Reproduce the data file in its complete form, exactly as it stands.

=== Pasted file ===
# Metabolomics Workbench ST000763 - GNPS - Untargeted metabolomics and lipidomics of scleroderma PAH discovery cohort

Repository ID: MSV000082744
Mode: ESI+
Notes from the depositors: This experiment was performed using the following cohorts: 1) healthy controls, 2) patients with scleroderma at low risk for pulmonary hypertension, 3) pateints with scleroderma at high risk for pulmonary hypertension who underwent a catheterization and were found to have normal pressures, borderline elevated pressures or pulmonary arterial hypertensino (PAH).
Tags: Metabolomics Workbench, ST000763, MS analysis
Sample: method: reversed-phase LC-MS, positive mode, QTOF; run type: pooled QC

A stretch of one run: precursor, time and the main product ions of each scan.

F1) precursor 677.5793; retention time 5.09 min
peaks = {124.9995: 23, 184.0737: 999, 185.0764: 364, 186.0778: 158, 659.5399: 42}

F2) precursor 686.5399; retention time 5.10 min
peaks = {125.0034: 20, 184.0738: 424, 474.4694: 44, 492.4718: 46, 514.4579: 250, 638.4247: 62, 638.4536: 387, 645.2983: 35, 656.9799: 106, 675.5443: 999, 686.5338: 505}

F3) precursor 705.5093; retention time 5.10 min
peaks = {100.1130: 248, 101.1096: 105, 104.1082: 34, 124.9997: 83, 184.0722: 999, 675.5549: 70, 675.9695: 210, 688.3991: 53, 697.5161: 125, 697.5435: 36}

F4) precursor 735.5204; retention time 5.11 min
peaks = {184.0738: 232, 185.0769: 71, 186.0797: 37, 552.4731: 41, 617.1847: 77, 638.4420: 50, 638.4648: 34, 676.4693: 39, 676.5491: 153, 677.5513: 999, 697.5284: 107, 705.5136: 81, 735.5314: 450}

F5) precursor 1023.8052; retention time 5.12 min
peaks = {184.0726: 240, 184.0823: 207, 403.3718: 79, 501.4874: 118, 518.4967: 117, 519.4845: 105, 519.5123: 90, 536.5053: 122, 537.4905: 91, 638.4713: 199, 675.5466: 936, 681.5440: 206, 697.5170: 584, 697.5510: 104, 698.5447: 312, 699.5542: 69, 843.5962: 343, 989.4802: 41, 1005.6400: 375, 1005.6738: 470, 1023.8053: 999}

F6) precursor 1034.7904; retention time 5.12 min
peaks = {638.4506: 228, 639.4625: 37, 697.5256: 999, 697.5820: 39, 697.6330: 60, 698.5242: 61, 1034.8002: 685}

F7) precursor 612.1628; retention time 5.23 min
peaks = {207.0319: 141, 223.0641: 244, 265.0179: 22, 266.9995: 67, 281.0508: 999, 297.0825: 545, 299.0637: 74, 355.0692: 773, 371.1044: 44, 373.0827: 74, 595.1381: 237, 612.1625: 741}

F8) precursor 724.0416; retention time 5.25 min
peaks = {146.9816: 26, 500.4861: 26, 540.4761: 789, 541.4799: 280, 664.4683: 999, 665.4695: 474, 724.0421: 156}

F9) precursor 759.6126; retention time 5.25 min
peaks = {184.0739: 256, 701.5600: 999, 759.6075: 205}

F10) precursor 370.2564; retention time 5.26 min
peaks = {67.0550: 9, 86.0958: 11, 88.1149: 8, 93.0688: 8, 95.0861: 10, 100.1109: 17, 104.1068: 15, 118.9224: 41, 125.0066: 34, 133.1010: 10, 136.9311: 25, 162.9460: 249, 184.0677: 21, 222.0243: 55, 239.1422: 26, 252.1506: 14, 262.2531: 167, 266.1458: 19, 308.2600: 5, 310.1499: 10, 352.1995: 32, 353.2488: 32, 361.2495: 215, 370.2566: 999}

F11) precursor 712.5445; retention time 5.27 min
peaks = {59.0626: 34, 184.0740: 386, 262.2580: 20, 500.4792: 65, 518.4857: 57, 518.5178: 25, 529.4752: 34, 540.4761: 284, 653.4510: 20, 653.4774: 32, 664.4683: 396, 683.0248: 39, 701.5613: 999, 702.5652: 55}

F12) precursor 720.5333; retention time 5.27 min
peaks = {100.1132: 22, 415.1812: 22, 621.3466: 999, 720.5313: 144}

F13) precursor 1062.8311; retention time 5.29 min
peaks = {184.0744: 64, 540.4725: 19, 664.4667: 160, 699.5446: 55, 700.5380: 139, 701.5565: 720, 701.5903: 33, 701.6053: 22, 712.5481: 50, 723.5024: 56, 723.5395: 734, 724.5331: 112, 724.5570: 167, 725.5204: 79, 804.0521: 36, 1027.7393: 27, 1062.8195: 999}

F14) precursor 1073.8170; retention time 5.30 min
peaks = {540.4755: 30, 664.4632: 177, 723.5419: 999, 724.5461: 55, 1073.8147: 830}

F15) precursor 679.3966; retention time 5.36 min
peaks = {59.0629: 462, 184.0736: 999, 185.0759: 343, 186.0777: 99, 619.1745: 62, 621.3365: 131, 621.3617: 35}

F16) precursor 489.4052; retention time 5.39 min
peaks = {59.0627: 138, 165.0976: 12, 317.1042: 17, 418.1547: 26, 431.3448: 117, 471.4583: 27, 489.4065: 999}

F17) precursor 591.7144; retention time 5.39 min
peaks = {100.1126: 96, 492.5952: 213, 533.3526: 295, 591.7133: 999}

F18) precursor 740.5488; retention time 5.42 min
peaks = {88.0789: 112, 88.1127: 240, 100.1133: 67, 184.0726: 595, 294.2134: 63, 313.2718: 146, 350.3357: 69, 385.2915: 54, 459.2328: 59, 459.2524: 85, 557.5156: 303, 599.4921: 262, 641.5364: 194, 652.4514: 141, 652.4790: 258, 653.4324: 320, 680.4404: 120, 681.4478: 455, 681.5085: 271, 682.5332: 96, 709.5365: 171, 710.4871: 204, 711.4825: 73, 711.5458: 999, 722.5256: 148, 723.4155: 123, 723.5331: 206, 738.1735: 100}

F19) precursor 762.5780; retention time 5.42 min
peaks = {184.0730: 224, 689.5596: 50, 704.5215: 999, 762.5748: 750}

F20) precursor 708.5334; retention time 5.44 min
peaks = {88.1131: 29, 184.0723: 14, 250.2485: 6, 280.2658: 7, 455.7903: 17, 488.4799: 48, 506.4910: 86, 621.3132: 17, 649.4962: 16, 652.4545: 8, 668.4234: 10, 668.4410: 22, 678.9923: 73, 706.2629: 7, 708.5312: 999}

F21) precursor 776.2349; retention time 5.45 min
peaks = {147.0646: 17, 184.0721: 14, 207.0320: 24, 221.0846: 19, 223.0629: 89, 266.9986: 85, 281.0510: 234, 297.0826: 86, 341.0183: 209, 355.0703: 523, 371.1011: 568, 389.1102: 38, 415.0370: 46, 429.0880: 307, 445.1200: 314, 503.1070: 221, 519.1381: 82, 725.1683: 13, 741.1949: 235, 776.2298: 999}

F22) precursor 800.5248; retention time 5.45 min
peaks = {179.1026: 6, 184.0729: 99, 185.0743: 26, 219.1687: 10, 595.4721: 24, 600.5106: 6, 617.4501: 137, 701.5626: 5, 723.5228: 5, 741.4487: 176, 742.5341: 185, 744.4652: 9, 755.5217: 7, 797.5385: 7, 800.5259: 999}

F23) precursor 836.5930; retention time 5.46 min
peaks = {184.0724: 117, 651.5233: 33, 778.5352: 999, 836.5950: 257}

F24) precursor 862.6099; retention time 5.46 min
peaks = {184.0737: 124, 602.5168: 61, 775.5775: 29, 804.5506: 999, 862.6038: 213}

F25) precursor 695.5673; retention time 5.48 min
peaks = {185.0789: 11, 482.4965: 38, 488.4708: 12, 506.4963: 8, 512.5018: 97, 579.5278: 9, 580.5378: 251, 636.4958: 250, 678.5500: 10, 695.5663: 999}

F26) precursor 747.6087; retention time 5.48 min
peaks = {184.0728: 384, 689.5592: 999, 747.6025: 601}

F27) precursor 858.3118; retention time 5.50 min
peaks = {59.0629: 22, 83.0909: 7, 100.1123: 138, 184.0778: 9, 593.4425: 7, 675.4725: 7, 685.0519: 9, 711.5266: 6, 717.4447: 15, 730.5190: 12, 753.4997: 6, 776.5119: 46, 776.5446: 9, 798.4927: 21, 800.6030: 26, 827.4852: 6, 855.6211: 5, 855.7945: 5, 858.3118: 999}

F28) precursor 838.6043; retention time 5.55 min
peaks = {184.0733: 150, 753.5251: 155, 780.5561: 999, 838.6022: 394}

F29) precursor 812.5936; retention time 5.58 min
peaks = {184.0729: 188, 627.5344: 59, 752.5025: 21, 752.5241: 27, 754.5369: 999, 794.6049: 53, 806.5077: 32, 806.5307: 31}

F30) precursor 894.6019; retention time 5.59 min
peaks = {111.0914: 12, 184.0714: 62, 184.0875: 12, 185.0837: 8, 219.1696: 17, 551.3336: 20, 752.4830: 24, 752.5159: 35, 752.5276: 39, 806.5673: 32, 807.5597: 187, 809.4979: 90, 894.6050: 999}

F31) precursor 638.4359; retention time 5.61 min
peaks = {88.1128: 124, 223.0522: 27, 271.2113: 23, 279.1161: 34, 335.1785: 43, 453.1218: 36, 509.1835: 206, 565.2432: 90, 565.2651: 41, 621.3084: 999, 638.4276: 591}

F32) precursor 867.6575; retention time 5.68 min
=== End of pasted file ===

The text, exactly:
# Metabolomics Workbench ST000763 - GNPS - Untargeted metabolomics and lipidomics of scleroderma PAH discovery cohort

Repository ID: MSV000082744
Mode: ESI+
Notes from the depositors: This experiment was performed using the following cohorts: 1) healthy controls, 2) patients with scleroderma at low risk for pulmonary hypertension, 3) pateints with scleroderma at high risk for pulmonary hypertension who underwent a catheterization and were found to have normal pressures, borderline elevated pressures or pulmonary arterial hypertensino (PAH).
Tags: Metabolomics Workbench, ST000763, MS analysis
Sample: method: reversed-phase LC-MS, positive mode, QTOF; run type: pooled QC

A stretch of one run: precursor, time and the main product ions of each scan.

F1) precursor 677.5793; retention time 5.09 min
peaks = {124.9995: 23, 184.0737: 999, 185.0764: 364, 186.0778: 158, 659.5399: 42}

F2) precursor 686.5399; retention time 5.10 min
peaks = {125.0034: 20, 184.0738: 424, 474.4694: 44, 492.4718: 46, 514.4579: 250, 638.4247: 62, 638.4536: 387, 645.2983: 35, 656.9799: 106, 675.5443: 999, 686.5338: 505}

F3) precursor 705.5093; retention time 5.10 min
peaks = {100.1130: 248, 101.1096: 105, 104.1082: 34, 124.9997: 83, 184.0722: 999, 675.5549: 70, 675.9695: 210, 688.3991: 53, 697.5161: 125, 697.5435: 36}

F4) precursor 735.5204; retention time 5.11 min
peaks = {184.0738: 232, 185.0769: 71, 186.0797: 37, 552.4731: 41, 617.1847: 77, 638.4420: 50, 638.4648: 34, 676.4693: 39, 676.5491: 153, 677.5513: 999, 697.5284: 107, 705.5136: 81, 735.5314: 450}

F5) precursor 1023.8052; retention time 5.12 min
peaks = {184.0726: 240, 184.0823: 207, 403.3718: 79, 501.4874: 118, 518.4967: 117, 519.4845: 105, 519.5123: 90, 536.5053: 122, 537.4905: 91, 638.4713: 199, 675.5466: 936, 681.5440: 206, 697.5170: 584, 697.5510: 104, 698.5447: 312, 699.5542: 69, 843.5962: 343, 989.4802: 41, 1005.6400: 375, 1005.6738: 470, 1023.8053: 999}

F6) precursor 1034.7904; retention time 5.12 min
peaks = {638.4506: 228, 639.4625: 37, 697.5256: 999, 697.5820: 39, 697.6330: 60, 698.5242: 61, 1034.8002: 685}

F7) precursor 612.1628; retention time 5.23 min
peaks = {207.0319: 141, 223.0641: 244, 265.0179: 22, 266.9995: 67, 281.0508: 999, 297.0825: 545, 299.0637: 74, 355.0692: 773, 371.1044: 44, 373.0827: 74, 595.1381: 237, 612.1625: 741}

F8) precursor 724.0416; retention time 5.25 min
peaks = {146.9816: 26, 500.4861: 26, 540.4761: 789, 541.4799: 280, 664.4683: 999, 665.4695: 474, 724.0421: 156}

F9) precursor 759.6126; retention time 5.25 min
peaks = {184.0739: 256, 701.5600: 999, 759.6075: 205}

F10) precursor 370.2564; retention time 5.26 min
peaks = {67.0550: 9, 86.0958: 11, 88.1149: 8, 93.0688: 8, 95.0861: 10, 100.1109: 17, 104.1068: 15, 118.9224: 41, 125.0066: 34, 133.1010: 10, 136.9311: 25, 162.9460: 249, 184.0677: 21, 222.0243: 55, 239.1422: 26, 252.1506: 14, 262.2531: 167, 266.1458: 19, 308.2600: 5, 310.1499: 10, 352.1995: 32, 353.2488: 32, 361.2495: 215, 370.2566: 999}

F11) precursor 712.5445; retention time 5.27 min
peaks = {59.0626: 34, 184.0740: 386, 262.2580: 20, 500.4792: 65, 518.4857: 57, 518.5178: 25, 529.4752: 34, 540.4761: 284, 653.4510: 20, 653.4774: 32, 664.4683: 396, 683.0248: 39, 701.5613: 999, 702.5652: 55}

F12) precursor 720.5333; retention time 5.27 min
peaks = {100.1132: 22, 415.1812: 22, 621.3466: 999, 720.5313: 144}

F13) precursor 1062.8311; retention time 5.29 min
peaks = {184.0744: 64, 540.4725: 19, 664.4667: 160, 699.5446: 55, 700.5380: 139, 701.5565: 720, 701.5903: 33, 701.6053: 22, 712.5481: 50, 723.5024: 56, 723.5395: 734, 724.5331: 112, 724.5570: 167, 725.5204: 79, 804.0521: 36, 1027.7393: 27, 1062.8195: 999}

F14) precursor 1073.8170; retention time 5.30 min
peaks = {540.4755: 30, 664.4632: 177, 723.5419: 999, 724.5461: 55, 1073.8147: 830}

F15) precursor 679.3966; retention time 5.36 min
peaks = {59.0629: 462, 184.0736: 999, 185.0759: 343, 186.0777: 99, 619.1745: 62, 621.3365: 131, 621.3617: 35}

F16) precursor 489.4052; retention time 5.39 min
peaks = {59.0627: 138, 165.0976: 12, 317.1042: 17, 418.1547: 26, 431.3448: 117, 471.4583: 27, 489.4065: 999}

F17) precursor 591.7144; retention time 5.39 min
peaks = {100.1126: 96, 492.5952: 213, 533.3526: 295, 591.7133: 999}

F18) precursor 740.5488; retention time 5.42 min
peaks = {88.0789: 112, 88.1127: 240, 100.1133: 67, 184.0726: 595, 294.2134: 63, 313.2718: 146, 350.3357: 69, 385.2915: 54, 459.2328: 59, 459.2524: 85, 557.5156: 303, 599.4921: 262, 641.5364: 194, 652.4514: 141, 652.4790: 258, 653.4324: 320, 680.4404: 120, 681.4478: 455, 681.5085: 271, 682.5332: 96, 709.5365: 171, 710.4871: 204, 711.4825: 73, 711.5458: 999, 722.5256: 148, 723.4155: 123, 723.5331: 206, 738.1735: 100}

F19) precursor 762.5780; retention time 5.42 min
peaks = {184.0730: 224, 689.5596: 50, 704.5215: 999, 762.5748: 750}

F20) precursor 708.5334; retention time 5.44 min
peaks = {88.1131: 29, 184.0723: 14, 250.2485: 6, 280.2658: 7, 455.7903: 17, 488.4799: 48, 506.4910: 86, 621.3132: 17, 649.4962: 16, 652.4545: 8, 668.4234: 10, 668.4410: 22, 678.9923: 73, 706.2629: 7, 708.5312: 999}

F21) precursor 776.2349; retention time 5.45 min
peaks = {147.0646: 17, 184.0721: 14, 207.0320: 24, 221.0846: 19, 223.0629: 89, 266.9986: 85, 281.0510: 234, 297.0826: 86, 341.0183: 209, 355.0703: 523, 371.1011: 568, 389.1102: 38, 415.0370: 46, 429.0880: 307, 445.1200: 314, 503.1070: 221, 519.1381: 82, 725.1683: 13, 741.1949: 235, 776.2298: 999}

F22) precursor 800.5248; retention time 5.45 min
peaks = {179.1026: 6, 184.0729: 99, 185.0743: 26, 219.1687: 10, 595.4721: 24, 600.5106: 6, 617.4501: 137, 701.5626: 5, 723.5228: 5, 741.4487: 176, 742.5341: 185, 744.4652: 9, 755.5217: 7, 797.5385: 7, 800.5259: 999}

F23) precursor 836.5930; retention time 5.46 min
peaks = {184.0724: 117, 651.5233: 33, 778.5352: 999, 836.5950: 257}

F24) precursor 862.6099; retention time 5.46 min
peaks = {184.0737: 124, 602.5168: 61, 775.5775: 29, 804.5506: 999, 862.6038: 213}

F25) precursor 695.5673; retention time 5.48 min
peaks = {185.0789: 11, 482.4965: 38, 488.4708: 12, 506.4963: 8, 512.5018: 97, 579.5278: 9, 580.5378: 251, 636.4958: 250, 678.5500: 10, 695.5663: 999}

F26) precursor 747.6087; retention time 5.48 min
peaks = {184.0728: 384, 689.5592: 999, 747.6025: 601}

F27) precursor 858.3118; retention time 5.50 min
peaks = {59.0629: 22, 83.0909: 7, 100.1123: 138, 184.0778: 9, 593.4425: 7, 675.4725: 7, 685.0519: 9, 711.5266: 6, 717.4447: 15, 730.5190: 12, 753.4997: 6, 776.5119: 46, 776.5446: 9, 798.4927: 21, 800.6030: 26, 827.4852: 6, 855.6211: 5, 855.7945: 5, 858.3118: 999}

F28) precursor 838.6043; retention time 5.55 min
peaks = {184.0733: 150, 753.5251: 155, 780.5561: 999, 838.6022: 394}

F29) precursor 812.5936; retention time 5.58 min
peaks = {184.0729: 188, 627.5344: 59, 752.5025: 21, 752.5241: 27, 754.5369: 999, 794.6049: 53, 806.5077: 32, 806.5307: 31}

F30) precursor 894.6019; retention time 5.59 min
peaks = {111.0914: 12, 184.0714: 62, 184.0875: 12, 185.0837: 8, 219.1696: 17, 551.3336: 20, 752.4830: 24, 752.5159: 35, 752.5276: 39, 806.5673: 32, 807.5597: 187, 809.4979: 90, 894.6050: 999}

F31) precursor 638.4359; retention time 5.61 min
peaks = {88.1128: 124, 223.0522: 27, 271.2113: 23, 279.1161: 34, 335.1785: 43, 453.1218: 36, 509.1835: 206, 565.2432: 90, 565.2651: 41, 621.3084: 999, 638.4276: 591}

F32) precursor 867.6575; retention time 5.68 min